The book Offshore Outsourcing by Robinson & Kalakota (2004) defines offshore outsourcing as ‘the delegation of administration, engineering, research, development, or technical support processes to a third-party vendor in a lower-cost location’. Among the examples used in this book, the best is that of the San Francisco–based firm Embarcadero Technologies, which is a leading provider of database and application lifecycle-management solutions in the USA. Embarcadero relies on Aztec Software, another firm with headquarters in California. Aztec Software has an offshore development centre in Bangalore, India, that develops the new integration product, Embarcadero DT/Studio. The entire product lifecycle − from development to maintenance − takes place in India. Aztec’s work on the DT/Studio tool helped Embarcadero to quickly establish a competitive market position for this particular product.
There are many definitions of offshoring as outlined below, but most accept that it generally refers to the process of an organisation replacing services obtained from domestic providers with imported services (Greene 2006; Bhagwati et al. 2004). Offshoring refers to the acquisition of intermediate inputs by companies (or governments) from locations outside the consumer country. “It is the crossing of international borders that distinguishes it from outsourcing in general’ (Kirkegaard, p.4 2005).
Offshore outsourcing can have far-reaching implications beyond those associated with onshore outsourcing. Various authors have made the assumption that the countries that send work offshore are primarily developed nations (Intriligator, 2001; Aspray, Mayadas & Vardi, 2006; Rajan 2004, Kedia & Lahiri, 2007). Most definitions assume that offshoring is directed to developing countries in the interest of saving costs; it was possible to shift the actual production location of services to lowcost countries in a manner theoretically transparent to end-users (Kirkegaard, 2005 ; Chakraborty & Remington, 2005).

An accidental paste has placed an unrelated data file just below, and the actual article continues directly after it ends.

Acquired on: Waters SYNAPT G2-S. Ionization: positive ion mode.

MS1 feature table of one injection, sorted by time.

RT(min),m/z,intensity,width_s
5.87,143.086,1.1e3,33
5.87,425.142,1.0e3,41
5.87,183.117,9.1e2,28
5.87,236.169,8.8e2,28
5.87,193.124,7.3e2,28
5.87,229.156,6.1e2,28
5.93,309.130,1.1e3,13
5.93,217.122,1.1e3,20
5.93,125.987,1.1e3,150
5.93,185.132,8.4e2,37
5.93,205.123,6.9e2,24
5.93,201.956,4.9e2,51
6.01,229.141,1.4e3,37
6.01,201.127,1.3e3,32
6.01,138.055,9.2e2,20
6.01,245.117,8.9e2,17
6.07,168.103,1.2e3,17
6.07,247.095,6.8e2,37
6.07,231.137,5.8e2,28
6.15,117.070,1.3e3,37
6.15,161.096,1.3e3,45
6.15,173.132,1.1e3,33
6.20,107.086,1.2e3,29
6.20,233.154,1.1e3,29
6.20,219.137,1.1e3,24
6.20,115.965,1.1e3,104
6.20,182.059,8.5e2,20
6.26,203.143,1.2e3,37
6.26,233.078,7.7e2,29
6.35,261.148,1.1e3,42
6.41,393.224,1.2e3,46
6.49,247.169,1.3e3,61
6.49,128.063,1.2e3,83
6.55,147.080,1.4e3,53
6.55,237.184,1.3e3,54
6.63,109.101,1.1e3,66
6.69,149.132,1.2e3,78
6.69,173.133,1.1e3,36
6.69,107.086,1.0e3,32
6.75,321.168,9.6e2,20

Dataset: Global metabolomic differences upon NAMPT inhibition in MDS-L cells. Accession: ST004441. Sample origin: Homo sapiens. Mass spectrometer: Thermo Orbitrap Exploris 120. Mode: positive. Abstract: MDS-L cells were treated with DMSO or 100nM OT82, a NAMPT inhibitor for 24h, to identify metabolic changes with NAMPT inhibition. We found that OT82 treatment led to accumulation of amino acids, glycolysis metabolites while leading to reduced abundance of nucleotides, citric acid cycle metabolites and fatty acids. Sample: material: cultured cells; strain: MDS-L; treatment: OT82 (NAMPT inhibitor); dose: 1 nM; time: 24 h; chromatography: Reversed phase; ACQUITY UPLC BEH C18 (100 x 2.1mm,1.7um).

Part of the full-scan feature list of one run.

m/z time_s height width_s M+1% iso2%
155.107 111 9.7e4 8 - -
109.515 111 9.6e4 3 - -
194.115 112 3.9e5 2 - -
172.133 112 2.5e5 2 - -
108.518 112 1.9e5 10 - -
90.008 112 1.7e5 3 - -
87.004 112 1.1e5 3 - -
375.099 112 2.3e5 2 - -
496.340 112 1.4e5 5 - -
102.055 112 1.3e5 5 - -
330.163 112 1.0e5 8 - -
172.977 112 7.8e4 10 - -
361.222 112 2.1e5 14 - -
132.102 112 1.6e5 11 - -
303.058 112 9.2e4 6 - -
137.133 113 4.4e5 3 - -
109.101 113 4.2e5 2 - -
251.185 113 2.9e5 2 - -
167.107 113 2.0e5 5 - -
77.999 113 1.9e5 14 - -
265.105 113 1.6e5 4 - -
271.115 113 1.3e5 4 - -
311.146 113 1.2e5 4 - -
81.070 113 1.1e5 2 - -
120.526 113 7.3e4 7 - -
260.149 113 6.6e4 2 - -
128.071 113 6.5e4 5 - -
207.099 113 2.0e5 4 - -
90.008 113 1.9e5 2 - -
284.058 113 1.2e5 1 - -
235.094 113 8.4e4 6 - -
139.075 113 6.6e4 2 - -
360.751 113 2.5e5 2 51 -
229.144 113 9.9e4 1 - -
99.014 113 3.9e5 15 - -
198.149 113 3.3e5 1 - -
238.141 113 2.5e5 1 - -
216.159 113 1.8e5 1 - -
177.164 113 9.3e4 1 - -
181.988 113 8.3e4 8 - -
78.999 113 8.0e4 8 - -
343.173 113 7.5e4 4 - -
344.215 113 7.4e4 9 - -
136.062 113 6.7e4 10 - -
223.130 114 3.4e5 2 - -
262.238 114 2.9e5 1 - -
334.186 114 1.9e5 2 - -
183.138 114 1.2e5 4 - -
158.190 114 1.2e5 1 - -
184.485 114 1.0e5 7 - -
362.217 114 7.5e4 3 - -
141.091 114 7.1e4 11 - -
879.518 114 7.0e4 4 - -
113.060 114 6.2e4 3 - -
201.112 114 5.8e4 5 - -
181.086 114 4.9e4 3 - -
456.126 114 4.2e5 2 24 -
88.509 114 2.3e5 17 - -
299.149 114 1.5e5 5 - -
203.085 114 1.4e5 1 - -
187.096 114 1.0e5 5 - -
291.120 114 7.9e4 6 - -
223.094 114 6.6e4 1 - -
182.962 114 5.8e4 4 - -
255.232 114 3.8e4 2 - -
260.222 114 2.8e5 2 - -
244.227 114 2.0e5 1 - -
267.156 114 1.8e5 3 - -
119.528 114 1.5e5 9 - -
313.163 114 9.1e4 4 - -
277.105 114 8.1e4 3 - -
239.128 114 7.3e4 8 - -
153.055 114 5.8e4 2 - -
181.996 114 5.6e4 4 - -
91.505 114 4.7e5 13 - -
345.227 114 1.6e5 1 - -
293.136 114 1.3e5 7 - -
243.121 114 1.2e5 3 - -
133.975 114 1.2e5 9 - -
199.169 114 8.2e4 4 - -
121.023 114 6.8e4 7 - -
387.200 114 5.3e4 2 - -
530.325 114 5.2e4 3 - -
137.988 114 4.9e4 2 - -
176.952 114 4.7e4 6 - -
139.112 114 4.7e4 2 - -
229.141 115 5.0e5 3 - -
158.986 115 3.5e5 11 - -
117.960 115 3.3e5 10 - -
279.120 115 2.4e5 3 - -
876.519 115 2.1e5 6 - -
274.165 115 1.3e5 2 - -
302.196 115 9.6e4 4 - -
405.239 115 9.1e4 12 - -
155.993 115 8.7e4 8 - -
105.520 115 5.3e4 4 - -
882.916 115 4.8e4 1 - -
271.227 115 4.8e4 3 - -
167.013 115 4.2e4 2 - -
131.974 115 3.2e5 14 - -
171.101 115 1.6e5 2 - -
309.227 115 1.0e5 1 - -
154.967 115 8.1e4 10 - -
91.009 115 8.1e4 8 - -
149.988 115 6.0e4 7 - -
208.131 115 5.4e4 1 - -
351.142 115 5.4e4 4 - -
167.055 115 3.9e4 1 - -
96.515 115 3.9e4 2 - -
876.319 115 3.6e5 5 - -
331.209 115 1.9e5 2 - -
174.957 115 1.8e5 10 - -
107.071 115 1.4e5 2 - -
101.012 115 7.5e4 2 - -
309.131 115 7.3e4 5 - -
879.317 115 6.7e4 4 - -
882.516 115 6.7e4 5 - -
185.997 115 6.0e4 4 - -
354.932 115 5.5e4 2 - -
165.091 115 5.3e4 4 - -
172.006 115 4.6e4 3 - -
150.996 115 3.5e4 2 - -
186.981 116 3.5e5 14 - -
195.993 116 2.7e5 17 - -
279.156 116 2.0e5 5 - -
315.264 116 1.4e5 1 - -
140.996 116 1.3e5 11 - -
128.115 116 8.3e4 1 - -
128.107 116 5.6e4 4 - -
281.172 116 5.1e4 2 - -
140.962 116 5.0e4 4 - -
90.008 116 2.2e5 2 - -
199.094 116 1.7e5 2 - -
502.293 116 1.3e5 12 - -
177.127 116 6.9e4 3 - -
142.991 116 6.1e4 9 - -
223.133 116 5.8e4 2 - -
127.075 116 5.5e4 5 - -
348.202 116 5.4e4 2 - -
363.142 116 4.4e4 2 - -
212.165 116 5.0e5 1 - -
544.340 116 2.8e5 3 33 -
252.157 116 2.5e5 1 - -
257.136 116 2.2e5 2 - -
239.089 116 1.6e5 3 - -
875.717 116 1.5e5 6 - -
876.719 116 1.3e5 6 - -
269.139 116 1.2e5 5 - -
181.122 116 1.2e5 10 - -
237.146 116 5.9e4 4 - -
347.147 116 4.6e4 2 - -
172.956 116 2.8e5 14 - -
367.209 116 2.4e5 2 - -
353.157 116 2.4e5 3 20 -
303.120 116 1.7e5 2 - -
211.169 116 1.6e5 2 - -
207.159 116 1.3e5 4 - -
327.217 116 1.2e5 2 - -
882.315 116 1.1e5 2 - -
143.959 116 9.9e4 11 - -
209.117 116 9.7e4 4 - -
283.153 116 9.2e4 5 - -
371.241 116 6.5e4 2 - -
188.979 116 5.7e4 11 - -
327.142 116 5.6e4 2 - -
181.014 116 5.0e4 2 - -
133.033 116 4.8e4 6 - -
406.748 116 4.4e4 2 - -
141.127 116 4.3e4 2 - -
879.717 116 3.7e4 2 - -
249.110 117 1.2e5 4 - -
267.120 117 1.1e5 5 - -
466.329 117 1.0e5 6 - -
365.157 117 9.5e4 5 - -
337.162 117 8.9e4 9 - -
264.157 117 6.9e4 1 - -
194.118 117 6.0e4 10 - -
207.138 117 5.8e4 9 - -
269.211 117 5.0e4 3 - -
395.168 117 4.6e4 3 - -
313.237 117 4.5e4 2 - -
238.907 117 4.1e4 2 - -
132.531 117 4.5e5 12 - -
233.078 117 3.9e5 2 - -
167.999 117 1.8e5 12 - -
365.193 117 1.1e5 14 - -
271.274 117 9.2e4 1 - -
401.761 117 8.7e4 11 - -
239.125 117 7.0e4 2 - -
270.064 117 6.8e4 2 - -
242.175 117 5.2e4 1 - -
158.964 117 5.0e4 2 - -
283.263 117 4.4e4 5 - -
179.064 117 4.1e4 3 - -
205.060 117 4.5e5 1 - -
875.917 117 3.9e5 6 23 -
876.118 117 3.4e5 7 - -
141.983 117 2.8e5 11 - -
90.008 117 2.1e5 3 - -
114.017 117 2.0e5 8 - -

The World Trade Organisation (WTO) in its General Agreement on Trade in Services used the following parameters to define offshore outsourcing (Chakraborty & Remington, 2005):
suppliers and buyers remain in their respective locations; moving the service recipient to the location of the service provider; commercial presence of service provider in a foreign country; and temporary migration — seller moves to the location of the service buyer. All definitions are compelling but for the purpose of this thesis, the previously stated definition of offshore outsourcing as ‘the delegation of administration, engineering, research, development, or technical support processes to a third-party vendor in a lower-cost location’ will be used (Robinson & Kalakota 2004). The WTO parameters will also be respected as they expand upon that definition. 2.3 History of IT outsourcing
The history of IT outsourcing is part of IT in that the early time-share systems were a form of outsourcing.
1960s 1970s 1980s 1990s 2000s 2010s
Hardware Software Standardisation
Figure 2.1: Technical Models and Trends
Figure 2.1 gives an indication of the timeline for technical models and trends by combining charts and information (Willcocks & Feeny, 2006; Zongbin et al., 2006;, Wagner et al., 2006; Lee et al., 2003; A12, 2007 and A9, 2007). In the early 1970s software programming was first moved offshore as software production was easily moveable, since it seldom needed to be committed to a physical medium (Dossani & Kenney, 2004). However, offshore outsourcing as a trend didn’t begin until relatively recently. Since Kodak’s initial decision to outsource the bulk of 12
their IT functions in October 1989, they have outsourced the bulk of their data...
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